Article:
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You'll Love the Eye-Popping Art of Williams Chechet


Pop Art meets Afrobeats in the awesome visuals of the Nigerian multimedia visual artist

You'll Love the Eye-Popping Art of Williams Chechet

The art of Nigerian illustrator and graphic designer Williams Chechet grabs you by the eyeballs and won’t let go. It’s full of irresistible energy and vibrant colour. What’s more, the mix of cultural influences that blends Pop Art, his North Nigerian roots, Afrobeat vibes, comic book explosiveness, photocopied fanzines and collage makes for a bombastic creative voice.

Williams says that this fusion of cultures and influences was deliberate and his creative heroes include local talents such as Ben Enwonwu, BruceOnobrakpeya, Lemi Ghariokwu as well as the likes of Pablo Picasso, AndyWarhol, Roy Lichtenstein Robert.  "I agree with you that my art combines influence from pop art and more traditional African elements. It was always my plan to fuse both together," he says."I got my artistic voice after a lot of study and research on how I can visually articulate my art. I wanted to make western influenced African art just like the great like Pablo Picasso. I use all forms of art from photography to illustrations."

Williams’ route to the art world has been a circuitous one. A keen drawer at high school, he had thought about studying Fine Art, but ended up on a Building Engineering course. He dropped out in his third year to focus on his art – and since then he’s held celebrated exhibitions, been featured on the likes of CNN Africa, has created album covers, and has painted murals for the likes of MTV Base Africa and Hard Rock Café Lagos. He's also moved into sculpture.

"I was a shy restless artistic kid growing up, always drawing comics and watching cartoons," he recalls. "I always engaged in anything creative. Studying building engineering became less fulfilling and I was quite certain I wasn't going to practice after school as I always found time for my art growing up. I got very good at it and after university, I did a lot of research on what I would do if I was to do art and I went into it full time."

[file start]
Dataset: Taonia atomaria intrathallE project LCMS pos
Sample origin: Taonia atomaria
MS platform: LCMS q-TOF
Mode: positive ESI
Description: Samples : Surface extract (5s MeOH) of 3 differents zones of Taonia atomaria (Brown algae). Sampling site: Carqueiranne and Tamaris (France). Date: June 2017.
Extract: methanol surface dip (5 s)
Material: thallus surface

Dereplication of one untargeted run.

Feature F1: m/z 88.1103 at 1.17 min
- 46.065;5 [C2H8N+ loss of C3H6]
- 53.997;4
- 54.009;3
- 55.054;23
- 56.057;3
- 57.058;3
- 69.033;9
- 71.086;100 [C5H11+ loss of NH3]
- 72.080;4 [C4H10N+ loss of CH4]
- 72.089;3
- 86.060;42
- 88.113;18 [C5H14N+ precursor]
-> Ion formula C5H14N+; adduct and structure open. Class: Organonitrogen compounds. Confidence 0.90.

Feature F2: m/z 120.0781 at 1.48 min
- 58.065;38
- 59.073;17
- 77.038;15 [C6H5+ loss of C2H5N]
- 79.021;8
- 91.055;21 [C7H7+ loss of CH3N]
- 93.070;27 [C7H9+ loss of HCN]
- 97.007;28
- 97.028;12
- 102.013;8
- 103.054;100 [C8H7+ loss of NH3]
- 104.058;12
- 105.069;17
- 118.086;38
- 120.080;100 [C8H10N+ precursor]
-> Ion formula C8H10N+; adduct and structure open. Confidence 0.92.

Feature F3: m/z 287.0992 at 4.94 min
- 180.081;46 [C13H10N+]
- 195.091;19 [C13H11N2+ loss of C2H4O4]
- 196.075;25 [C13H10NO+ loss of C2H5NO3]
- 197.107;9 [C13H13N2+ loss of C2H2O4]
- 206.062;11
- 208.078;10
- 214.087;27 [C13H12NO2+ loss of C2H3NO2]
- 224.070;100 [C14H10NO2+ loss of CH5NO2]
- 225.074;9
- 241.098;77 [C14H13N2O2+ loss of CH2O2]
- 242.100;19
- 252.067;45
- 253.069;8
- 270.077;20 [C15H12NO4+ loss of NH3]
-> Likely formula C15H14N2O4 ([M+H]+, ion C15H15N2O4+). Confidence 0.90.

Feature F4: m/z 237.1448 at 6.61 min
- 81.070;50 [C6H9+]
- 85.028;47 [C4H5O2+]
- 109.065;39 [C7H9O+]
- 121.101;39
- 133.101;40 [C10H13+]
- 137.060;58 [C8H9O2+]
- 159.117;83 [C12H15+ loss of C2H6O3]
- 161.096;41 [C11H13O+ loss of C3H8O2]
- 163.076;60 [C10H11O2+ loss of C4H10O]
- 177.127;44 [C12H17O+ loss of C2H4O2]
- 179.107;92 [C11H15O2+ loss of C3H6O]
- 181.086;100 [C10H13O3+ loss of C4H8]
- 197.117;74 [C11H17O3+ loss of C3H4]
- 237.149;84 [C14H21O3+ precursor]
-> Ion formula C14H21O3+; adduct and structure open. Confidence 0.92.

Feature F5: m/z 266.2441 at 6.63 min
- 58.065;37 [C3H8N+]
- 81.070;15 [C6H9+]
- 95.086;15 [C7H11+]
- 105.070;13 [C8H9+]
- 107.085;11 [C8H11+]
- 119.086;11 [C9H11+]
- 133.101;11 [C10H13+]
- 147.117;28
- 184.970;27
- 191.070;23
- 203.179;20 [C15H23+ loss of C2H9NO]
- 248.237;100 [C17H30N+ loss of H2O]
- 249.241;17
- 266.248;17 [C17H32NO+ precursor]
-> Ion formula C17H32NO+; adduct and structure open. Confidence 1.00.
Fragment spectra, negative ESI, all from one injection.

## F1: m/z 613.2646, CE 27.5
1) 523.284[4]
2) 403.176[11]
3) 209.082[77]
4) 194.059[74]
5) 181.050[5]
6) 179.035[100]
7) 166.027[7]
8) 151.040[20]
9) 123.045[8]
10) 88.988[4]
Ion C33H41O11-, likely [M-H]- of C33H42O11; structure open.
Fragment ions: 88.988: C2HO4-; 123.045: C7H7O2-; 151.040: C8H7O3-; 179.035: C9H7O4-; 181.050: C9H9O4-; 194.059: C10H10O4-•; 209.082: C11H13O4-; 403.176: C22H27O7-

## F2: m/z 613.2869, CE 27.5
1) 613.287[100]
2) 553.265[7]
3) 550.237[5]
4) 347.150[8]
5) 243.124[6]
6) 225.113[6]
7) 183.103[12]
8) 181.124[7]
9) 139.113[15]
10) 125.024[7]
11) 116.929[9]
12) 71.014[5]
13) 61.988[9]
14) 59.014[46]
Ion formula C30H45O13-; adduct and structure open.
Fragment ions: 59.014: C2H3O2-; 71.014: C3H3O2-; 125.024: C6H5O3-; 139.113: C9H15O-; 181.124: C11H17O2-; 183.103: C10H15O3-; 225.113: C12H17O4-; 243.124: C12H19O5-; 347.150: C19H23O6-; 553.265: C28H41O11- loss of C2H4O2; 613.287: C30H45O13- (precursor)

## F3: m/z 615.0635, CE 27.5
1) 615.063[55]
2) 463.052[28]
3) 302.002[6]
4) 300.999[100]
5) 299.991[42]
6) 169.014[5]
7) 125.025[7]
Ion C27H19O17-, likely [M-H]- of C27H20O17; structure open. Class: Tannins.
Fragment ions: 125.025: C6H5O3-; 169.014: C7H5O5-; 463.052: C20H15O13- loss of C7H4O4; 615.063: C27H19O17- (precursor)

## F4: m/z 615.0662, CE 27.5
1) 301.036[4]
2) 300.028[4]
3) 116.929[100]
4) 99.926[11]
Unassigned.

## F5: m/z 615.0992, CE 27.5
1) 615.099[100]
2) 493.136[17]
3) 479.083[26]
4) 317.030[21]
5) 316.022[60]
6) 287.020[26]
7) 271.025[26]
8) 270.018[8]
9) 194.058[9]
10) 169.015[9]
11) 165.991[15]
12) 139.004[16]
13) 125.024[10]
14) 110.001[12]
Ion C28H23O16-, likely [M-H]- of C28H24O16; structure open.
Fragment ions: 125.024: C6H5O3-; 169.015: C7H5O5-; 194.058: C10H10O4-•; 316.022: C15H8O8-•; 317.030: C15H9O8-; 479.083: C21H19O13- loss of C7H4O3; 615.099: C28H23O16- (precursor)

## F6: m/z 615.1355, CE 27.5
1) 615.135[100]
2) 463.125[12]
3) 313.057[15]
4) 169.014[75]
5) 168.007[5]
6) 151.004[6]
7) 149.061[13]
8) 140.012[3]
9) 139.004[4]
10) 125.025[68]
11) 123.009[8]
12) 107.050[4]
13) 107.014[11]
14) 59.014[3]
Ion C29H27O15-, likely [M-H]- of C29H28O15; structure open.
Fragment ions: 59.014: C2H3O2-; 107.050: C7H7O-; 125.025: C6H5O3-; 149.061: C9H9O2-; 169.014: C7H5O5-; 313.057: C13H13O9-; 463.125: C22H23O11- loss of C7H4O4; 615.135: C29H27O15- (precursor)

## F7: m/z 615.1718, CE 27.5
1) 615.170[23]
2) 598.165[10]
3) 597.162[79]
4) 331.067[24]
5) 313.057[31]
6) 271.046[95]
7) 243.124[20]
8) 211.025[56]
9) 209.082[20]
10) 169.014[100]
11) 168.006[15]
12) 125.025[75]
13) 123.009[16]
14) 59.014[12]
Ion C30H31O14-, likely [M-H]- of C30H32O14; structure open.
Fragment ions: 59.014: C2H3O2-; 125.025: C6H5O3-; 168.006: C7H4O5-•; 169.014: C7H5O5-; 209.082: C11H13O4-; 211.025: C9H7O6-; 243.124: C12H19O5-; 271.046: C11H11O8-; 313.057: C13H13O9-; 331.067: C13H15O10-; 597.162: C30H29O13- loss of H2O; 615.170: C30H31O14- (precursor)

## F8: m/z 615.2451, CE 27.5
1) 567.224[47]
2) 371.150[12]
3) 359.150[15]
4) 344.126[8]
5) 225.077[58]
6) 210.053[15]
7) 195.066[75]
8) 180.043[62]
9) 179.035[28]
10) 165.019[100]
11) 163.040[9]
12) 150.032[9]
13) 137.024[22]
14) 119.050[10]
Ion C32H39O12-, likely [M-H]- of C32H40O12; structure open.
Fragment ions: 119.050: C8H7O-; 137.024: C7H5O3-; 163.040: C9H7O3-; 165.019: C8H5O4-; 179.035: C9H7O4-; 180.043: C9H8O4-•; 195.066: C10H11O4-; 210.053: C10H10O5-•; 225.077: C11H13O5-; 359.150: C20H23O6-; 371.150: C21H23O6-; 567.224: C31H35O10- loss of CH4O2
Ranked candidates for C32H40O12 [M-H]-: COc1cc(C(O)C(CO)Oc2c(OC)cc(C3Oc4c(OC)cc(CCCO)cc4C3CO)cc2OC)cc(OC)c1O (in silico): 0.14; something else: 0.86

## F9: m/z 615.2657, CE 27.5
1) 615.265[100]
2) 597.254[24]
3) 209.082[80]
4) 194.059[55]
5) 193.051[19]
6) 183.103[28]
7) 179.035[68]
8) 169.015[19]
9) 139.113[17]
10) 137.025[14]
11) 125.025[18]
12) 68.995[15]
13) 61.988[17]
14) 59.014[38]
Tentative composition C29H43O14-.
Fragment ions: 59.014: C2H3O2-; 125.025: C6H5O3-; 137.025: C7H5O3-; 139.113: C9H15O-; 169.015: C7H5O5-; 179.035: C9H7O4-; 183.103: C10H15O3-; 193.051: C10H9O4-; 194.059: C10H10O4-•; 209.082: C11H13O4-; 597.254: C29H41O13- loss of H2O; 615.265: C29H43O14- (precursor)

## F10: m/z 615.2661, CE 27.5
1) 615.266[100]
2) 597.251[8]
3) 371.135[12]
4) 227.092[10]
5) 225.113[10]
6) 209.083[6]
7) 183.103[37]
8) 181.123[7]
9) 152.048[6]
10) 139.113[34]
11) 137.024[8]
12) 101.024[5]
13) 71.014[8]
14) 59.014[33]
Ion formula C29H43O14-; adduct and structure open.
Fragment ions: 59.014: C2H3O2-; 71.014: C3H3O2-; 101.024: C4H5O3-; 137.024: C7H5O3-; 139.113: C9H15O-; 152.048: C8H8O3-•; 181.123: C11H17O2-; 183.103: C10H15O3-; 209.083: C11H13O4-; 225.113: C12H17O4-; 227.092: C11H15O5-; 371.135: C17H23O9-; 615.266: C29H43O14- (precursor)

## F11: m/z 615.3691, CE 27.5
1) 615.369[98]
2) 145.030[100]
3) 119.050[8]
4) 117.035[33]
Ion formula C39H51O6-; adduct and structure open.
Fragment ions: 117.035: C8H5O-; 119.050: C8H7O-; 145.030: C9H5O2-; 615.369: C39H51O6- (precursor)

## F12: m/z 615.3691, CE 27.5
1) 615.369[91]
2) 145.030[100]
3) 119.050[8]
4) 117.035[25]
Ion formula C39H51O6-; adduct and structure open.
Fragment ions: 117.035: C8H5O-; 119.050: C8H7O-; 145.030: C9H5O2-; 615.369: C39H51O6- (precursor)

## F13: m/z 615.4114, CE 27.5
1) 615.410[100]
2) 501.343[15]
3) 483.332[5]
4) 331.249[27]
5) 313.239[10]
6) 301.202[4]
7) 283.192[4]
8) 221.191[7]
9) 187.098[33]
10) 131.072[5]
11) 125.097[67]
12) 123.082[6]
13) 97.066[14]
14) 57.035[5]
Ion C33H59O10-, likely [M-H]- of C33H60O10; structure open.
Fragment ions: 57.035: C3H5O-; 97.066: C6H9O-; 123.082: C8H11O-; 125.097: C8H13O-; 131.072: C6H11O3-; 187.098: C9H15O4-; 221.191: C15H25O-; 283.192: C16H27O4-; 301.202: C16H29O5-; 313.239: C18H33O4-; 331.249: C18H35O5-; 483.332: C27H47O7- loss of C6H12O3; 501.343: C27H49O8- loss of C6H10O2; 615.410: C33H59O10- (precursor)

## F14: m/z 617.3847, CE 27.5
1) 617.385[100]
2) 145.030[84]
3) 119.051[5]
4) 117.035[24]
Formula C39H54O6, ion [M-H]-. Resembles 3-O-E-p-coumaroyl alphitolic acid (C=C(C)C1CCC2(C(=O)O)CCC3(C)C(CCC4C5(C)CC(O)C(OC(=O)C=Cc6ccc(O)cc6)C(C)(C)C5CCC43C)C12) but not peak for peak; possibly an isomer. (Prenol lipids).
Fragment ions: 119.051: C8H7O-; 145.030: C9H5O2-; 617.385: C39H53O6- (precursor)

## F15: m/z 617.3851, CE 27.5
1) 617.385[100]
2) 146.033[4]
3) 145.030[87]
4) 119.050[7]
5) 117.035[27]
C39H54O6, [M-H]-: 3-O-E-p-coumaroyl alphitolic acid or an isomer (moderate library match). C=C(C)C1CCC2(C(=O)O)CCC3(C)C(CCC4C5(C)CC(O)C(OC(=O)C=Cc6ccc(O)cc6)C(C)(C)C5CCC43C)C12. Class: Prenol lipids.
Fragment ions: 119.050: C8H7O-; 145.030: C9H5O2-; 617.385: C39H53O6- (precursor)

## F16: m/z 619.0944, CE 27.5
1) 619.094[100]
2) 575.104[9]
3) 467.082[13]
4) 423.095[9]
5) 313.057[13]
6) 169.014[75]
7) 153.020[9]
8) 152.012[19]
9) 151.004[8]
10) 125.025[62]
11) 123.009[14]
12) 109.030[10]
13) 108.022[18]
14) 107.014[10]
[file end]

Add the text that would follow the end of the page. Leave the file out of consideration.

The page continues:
This year, his project We Are The North exhibited to rave reviews and is an exploration of the culture of Northern Nigeria, where Williams grew up. "That was my first solo exhibition hostedby Alliance Francais. The illustrations are inspired by northern Nigeria whereI'm from and grew up. Some of my influences come from living and growing upthere so I decided to explore that as a method to tell stories," he says.


As well as his own art, Williams also works as a creative director for brands and does a bit of product design too. Ever since going freelance, he's found all sorts of interesting opportunities come his way. "I did murals for Hard Rock Cafe Lagos and a live painting for MTV Base Africa within a year of me deciding to go freelance. Going freelance afforded me the time to improve on other aspects of my art. My foundation in graphic design helped out a lot when I started creating murals. I worked at Chocolate City/Loopy Records as a graphic designer and Art director and I designed album and mixtape covers for Nigeria's foremost Rapper MI Abaga and other artistes under the record label." 


Working with MI Abaga has evolved into a real creative collaboration. "My most rewarding relationship is with the rapper MI Abaga, He actually made me move from Kaduna to Lagos to work with him. Our process usually starts with MI playing the music for me to listen and understand his creative direction to the song or album during the process of creating the project. He also has creative ideas he would like to see visually about a certain project. We brainstorm together for ideas and he also give me the creative freedom to create the cover which I think is a vital key to good creative collaboration. Working with Kahli Abdu, ShowDemCamp, KidKonnect and LadiPoe are also amongst the list of my rewarding relationships, I get to listen to the music first hand while it's in the process [of being made] to before I make the art for the project." 

Talking of collaboration, Williams and his work are part of an exciting, thriving creative scene in Nigeria. "The creative scene in Nigeria is reallybig and increasing by the day from music, dance, poetry to art there are a lotof amazing artists in the country," he says.

Looking forward to the rest of the year, Williams has some international exhibitions lined up, so make sure you keep your eye out for that, and he's planning another solo show at the end of the year.

You can see more of Williams' work here.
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LBB Editorial, Fri, 27 Oct 2017 15:44:10 GMT